Sisters of Charity scholarships foster student success
Western Sydney University student Tasha Reynolds, Sisters of Charity Foundation Tertiary Scholarship recipient.
A group of five students from Western Sydney University who have lived in foster or kinship care have been awarded scholarships from the Sisters of Charity Foundation.
The Foundation was established in 2000 to continue the work of the Sisters of Charity Congregation that helped to alleviate the effects of poverty and social isolation in Australian communities since 1838.
The scholarships, worth $7,500 annually for the duration of each student’s degree, aim to support students who have a history with foster or kinship care and disadvantage.
During a special function at Government House, scholarship recipients joined His Excellency General, The Honourable David Hurley AC DSC Governor of NSW, to celebrate the work of the Foundation.
19-year-old Tasha Reynolds, a Bachelor of Health Science (Paramedicine) student from Western Sydney University, is a Sisters of Charity Foundation Tertiary Scholarship recipient.
Along with her younger sister, Tasha spent time in foster care from a young age. She eventually went on to find a permanent home with her former pre-school teacher, where Tasha says – for the first time in a long while – she felt like she had a semi-normal life.
As a student at Caroline Chisholm College, Tasha excelled in her studies despite working three jobs and becoming one of the primary carers to her sister.
“When I found out that I had been awarded the scholarship, it was a bit like winning the lottery,” says Tasha. “It means that I’ll have the support and security that I didn’t have growing up.”
She is in the second year of the paramedicine program, and says the degree has given her a sense of purpose as well as a chance to help people in a unique way.
“I look around me now and I’ve gone from almost nothing to being the first in my family to go to university. This scholarship has given me so much pride in what I can achieve,” says Tasha.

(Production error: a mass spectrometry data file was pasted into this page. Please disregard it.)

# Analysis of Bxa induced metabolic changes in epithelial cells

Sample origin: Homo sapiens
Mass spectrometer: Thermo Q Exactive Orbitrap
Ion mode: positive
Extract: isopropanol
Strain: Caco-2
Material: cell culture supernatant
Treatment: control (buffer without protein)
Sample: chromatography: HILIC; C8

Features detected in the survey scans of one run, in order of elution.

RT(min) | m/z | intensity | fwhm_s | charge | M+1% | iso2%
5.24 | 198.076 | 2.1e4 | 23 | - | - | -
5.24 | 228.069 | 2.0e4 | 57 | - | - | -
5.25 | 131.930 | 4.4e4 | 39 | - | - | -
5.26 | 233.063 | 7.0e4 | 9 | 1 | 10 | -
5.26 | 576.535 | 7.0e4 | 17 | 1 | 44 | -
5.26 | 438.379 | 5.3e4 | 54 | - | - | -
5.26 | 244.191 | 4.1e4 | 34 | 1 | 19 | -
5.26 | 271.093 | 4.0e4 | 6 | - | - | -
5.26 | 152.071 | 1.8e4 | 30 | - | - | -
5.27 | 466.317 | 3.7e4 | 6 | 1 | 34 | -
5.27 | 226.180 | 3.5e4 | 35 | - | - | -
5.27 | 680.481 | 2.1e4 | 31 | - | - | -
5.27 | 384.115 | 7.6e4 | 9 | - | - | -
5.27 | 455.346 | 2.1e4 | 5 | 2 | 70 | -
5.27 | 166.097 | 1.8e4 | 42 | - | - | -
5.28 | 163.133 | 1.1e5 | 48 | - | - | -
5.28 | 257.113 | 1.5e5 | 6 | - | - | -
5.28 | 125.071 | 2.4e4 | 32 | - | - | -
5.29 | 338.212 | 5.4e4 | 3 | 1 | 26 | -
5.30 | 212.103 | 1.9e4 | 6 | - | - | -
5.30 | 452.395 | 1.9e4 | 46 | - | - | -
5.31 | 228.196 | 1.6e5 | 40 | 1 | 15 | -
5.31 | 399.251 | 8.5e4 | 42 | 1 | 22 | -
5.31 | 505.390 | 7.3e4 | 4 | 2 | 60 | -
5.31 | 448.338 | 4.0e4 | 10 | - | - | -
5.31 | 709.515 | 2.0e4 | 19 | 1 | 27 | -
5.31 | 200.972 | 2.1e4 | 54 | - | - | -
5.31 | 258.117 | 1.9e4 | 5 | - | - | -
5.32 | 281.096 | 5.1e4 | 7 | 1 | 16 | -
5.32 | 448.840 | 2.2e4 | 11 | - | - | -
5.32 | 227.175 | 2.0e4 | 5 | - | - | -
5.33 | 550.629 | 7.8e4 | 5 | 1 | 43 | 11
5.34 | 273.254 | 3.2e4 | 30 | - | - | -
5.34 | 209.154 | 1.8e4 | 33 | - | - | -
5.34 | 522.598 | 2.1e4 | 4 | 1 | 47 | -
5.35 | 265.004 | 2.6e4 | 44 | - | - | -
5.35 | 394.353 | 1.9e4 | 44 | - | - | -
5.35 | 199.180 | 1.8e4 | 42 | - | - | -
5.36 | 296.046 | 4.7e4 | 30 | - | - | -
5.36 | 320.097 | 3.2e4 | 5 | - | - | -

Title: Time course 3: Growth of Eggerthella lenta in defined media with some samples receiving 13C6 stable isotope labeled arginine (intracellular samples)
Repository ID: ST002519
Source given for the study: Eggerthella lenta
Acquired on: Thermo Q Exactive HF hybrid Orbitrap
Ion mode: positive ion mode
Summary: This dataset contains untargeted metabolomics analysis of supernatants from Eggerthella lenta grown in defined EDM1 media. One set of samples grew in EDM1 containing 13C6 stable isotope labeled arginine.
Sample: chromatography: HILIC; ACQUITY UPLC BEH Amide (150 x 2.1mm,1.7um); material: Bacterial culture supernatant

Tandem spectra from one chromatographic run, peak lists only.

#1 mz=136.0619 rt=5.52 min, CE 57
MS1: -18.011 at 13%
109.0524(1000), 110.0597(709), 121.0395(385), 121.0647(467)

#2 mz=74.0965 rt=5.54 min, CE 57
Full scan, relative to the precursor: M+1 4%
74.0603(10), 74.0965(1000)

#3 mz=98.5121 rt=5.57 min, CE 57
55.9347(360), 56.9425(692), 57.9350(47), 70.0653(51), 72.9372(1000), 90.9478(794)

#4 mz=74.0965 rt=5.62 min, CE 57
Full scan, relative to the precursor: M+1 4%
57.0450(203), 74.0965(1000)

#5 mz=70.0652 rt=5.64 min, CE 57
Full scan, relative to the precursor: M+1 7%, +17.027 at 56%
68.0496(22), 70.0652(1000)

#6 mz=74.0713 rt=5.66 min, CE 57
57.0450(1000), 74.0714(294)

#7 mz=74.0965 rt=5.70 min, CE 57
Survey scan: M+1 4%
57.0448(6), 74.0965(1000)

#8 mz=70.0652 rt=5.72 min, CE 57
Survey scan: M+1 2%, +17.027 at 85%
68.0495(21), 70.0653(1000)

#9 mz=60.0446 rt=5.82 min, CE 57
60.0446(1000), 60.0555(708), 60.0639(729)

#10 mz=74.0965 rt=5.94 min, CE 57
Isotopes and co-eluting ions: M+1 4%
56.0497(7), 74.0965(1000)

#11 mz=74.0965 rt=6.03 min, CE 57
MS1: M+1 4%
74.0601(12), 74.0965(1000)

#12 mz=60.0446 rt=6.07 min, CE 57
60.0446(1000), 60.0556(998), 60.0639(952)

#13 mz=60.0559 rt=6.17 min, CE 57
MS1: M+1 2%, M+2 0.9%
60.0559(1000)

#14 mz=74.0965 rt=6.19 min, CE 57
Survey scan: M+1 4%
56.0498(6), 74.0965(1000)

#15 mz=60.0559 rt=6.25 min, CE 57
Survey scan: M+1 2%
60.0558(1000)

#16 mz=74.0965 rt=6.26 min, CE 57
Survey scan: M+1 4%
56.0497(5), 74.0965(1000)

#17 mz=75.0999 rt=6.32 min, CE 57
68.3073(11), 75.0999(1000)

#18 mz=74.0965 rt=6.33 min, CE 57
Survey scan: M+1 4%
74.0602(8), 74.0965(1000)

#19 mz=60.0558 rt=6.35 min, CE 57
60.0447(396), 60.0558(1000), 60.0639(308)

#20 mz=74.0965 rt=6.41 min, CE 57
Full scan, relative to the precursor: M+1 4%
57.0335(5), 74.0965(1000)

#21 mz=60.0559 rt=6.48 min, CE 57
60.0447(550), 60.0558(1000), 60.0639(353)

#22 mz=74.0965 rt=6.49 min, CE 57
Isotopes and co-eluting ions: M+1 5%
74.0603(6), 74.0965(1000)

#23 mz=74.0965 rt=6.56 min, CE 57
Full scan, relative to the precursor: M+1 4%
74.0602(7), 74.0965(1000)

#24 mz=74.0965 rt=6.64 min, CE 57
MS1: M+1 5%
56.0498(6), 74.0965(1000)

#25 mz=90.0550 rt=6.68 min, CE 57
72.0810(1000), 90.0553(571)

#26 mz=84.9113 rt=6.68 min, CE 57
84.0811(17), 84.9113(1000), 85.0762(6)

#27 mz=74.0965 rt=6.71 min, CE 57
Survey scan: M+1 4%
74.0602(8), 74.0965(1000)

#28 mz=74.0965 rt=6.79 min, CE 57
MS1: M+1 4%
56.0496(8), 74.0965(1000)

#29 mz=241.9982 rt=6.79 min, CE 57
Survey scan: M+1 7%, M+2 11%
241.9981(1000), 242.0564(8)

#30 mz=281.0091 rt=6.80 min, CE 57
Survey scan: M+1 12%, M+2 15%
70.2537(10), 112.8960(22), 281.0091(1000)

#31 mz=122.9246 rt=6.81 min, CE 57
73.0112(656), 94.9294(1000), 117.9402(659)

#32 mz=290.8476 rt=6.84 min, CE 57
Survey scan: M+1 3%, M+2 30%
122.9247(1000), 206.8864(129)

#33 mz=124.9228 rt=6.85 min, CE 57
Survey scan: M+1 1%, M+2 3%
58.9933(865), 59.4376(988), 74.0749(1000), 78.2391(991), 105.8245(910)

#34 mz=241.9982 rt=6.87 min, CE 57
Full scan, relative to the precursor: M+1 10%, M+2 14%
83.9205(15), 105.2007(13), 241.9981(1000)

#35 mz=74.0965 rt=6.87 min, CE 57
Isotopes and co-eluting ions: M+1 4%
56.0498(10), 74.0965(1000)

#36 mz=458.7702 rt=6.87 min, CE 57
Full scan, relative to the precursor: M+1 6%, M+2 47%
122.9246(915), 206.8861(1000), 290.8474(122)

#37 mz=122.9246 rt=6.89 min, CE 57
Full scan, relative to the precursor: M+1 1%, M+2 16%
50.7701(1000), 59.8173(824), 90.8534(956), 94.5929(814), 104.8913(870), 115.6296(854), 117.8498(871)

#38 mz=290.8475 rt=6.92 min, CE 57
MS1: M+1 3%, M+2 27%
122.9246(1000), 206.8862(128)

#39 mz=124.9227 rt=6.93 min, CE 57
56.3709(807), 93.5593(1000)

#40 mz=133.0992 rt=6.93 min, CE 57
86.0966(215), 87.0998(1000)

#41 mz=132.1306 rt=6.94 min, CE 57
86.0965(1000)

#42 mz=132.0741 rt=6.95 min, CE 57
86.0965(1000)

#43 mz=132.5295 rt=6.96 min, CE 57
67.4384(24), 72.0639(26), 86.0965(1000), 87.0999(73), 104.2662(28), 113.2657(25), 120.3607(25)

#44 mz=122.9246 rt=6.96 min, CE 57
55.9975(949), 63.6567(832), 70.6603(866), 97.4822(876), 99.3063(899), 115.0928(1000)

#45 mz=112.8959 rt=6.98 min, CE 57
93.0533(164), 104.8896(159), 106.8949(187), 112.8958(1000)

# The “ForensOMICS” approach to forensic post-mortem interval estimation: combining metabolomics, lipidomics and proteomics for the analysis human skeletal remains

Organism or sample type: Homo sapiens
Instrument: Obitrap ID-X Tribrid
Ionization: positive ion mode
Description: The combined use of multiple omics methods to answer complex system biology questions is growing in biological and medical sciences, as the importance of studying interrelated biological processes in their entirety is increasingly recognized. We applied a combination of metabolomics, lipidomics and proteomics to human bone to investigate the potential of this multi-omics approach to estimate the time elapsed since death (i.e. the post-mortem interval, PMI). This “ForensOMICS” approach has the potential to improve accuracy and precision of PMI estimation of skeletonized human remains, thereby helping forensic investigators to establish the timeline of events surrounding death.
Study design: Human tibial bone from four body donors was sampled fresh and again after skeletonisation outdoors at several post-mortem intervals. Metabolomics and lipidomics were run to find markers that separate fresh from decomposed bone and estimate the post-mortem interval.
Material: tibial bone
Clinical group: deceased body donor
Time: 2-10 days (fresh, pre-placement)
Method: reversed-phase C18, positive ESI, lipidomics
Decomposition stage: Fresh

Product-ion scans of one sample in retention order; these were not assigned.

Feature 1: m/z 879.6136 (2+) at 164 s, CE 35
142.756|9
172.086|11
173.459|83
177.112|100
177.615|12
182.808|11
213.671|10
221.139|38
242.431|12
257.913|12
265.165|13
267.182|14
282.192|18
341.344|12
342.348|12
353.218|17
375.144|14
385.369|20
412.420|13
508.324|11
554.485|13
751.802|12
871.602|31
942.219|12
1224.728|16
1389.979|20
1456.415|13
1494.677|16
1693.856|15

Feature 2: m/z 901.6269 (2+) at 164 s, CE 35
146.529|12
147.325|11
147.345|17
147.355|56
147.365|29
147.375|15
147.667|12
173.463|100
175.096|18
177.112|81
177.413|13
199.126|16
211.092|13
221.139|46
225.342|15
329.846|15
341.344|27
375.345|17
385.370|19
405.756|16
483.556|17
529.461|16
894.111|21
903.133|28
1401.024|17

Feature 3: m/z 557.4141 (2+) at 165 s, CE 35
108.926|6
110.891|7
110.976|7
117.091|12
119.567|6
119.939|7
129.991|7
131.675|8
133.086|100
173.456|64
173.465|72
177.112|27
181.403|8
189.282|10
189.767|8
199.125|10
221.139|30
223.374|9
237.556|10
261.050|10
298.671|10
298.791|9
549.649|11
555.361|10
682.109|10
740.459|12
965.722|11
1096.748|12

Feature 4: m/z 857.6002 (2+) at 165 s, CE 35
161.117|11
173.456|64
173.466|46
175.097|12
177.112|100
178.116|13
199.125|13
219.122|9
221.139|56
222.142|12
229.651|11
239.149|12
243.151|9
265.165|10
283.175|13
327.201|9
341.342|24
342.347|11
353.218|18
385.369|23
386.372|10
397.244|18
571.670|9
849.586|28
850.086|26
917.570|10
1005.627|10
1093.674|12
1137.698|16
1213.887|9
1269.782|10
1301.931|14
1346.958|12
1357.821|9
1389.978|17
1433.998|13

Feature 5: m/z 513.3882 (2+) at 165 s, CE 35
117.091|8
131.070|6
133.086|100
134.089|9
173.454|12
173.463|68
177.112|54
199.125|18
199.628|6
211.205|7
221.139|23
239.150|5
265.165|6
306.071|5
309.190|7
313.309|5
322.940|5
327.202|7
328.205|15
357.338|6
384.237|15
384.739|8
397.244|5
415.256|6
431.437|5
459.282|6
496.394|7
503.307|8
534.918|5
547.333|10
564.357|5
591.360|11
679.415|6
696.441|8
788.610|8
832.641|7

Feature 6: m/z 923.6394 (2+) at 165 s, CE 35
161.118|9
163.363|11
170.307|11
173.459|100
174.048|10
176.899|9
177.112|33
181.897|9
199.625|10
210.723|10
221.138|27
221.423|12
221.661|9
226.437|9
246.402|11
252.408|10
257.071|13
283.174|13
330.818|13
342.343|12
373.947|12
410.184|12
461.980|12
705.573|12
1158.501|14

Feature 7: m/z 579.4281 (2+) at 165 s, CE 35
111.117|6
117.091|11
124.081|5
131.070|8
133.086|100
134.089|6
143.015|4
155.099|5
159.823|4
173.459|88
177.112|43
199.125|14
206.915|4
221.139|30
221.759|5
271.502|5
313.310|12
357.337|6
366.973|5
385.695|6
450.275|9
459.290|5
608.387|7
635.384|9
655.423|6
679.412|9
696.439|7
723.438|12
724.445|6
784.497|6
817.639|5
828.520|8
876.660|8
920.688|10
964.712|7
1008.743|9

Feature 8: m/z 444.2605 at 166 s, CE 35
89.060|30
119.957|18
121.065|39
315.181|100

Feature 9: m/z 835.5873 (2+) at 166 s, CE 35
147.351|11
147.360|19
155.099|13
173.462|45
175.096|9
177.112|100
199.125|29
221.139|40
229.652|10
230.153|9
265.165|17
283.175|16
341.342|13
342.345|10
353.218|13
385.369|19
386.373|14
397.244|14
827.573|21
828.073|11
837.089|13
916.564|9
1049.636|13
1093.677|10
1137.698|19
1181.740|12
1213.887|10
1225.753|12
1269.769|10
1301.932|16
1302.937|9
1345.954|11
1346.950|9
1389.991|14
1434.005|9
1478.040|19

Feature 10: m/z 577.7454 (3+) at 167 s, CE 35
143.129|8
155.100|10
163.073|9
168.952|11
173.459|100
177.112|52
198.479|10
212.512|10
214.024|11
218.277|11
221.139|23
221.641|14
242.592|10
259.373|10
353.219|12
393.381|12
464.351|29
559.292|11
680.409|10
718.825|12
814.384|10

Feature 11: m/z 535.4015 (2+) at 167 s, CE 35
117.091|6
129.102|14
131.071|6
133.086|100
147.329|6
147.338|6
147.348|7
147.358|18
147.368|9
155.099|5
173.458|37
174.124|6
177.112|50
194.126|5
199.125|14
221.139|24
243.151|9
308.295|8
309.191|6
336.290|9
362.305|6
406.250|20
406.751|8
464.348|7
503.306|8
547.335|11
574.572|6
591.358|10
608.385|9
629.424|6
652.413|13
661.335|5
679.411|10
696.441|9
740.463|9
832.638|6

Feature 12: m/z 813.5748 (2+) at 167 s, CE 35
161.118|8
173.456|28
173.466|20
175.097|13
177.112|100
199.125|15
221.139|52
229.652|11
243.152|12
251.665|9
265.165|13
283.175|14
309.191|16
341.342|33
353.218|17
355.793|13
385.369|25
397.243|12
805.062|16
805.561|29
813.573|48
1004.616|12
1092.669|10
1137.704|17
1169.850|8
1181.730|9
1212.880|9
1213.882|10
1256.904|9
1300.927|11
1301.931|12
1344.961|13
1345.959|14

Hon. Reba Meagher, Sisters of Charity Foundation CEO; His Excellency General, The Honourable David Hurley AC DSC Governor of NSW; and Tasha Reynolds, Sisters of Charity Foundation Tertiary Scholarship recipient.
24-year-old Vickie Winstanley is a recipient of the Sisters of Charity Foundation & Macquarie Group Scholarship. Vicke says she wouldn’t be able to complete her Bachelor of Science (Forensic Science) degree without the financial help of the Sisters of Charity.
Vickie, who is also the first in her family to attend University, was placed in a foster home for ten months before being reconnected with her mother.
“It was an interesting experience for me to move schools and move into a new home which was so different to what I was used to,” says Vickie. “I was so lucky that I wasn’t separated from my sister because many foster children don’t have a choice.”
“I now have the opportunity to attend the International Symposium for the Australia and New Zealand Forensic Services Society which will be the last one I can attend before I finish my degree.”
“You never stop learning and the Sisters of Charity Foundation & Macquarie Group Scholarship will make it possible and means that getting a degree will be more achievable,” Vickie says.
His Excellency General, The Honourable David Hurley AC DSC Governor of NSW, and Vickie Winstanley, Sisters of Charity Foundation & Macquarie Group Scholarship recipient.
13 November 2017
This article discusses colonial violence against First Nations peoples. There is reference to people who are now deceased.
Western Sydney University announces the departure of Leanne Smith, Executive Director of the Whitlam Institute, and congratulates her on her appointment as the new Chief Executive of the Australian Human Rights Commission.
To better support over 8,000 people living with dementia in the Canterbury-Bankstown region, Western will lead new research exploring the lived experiences of people with dementia and the city’s infrastructure.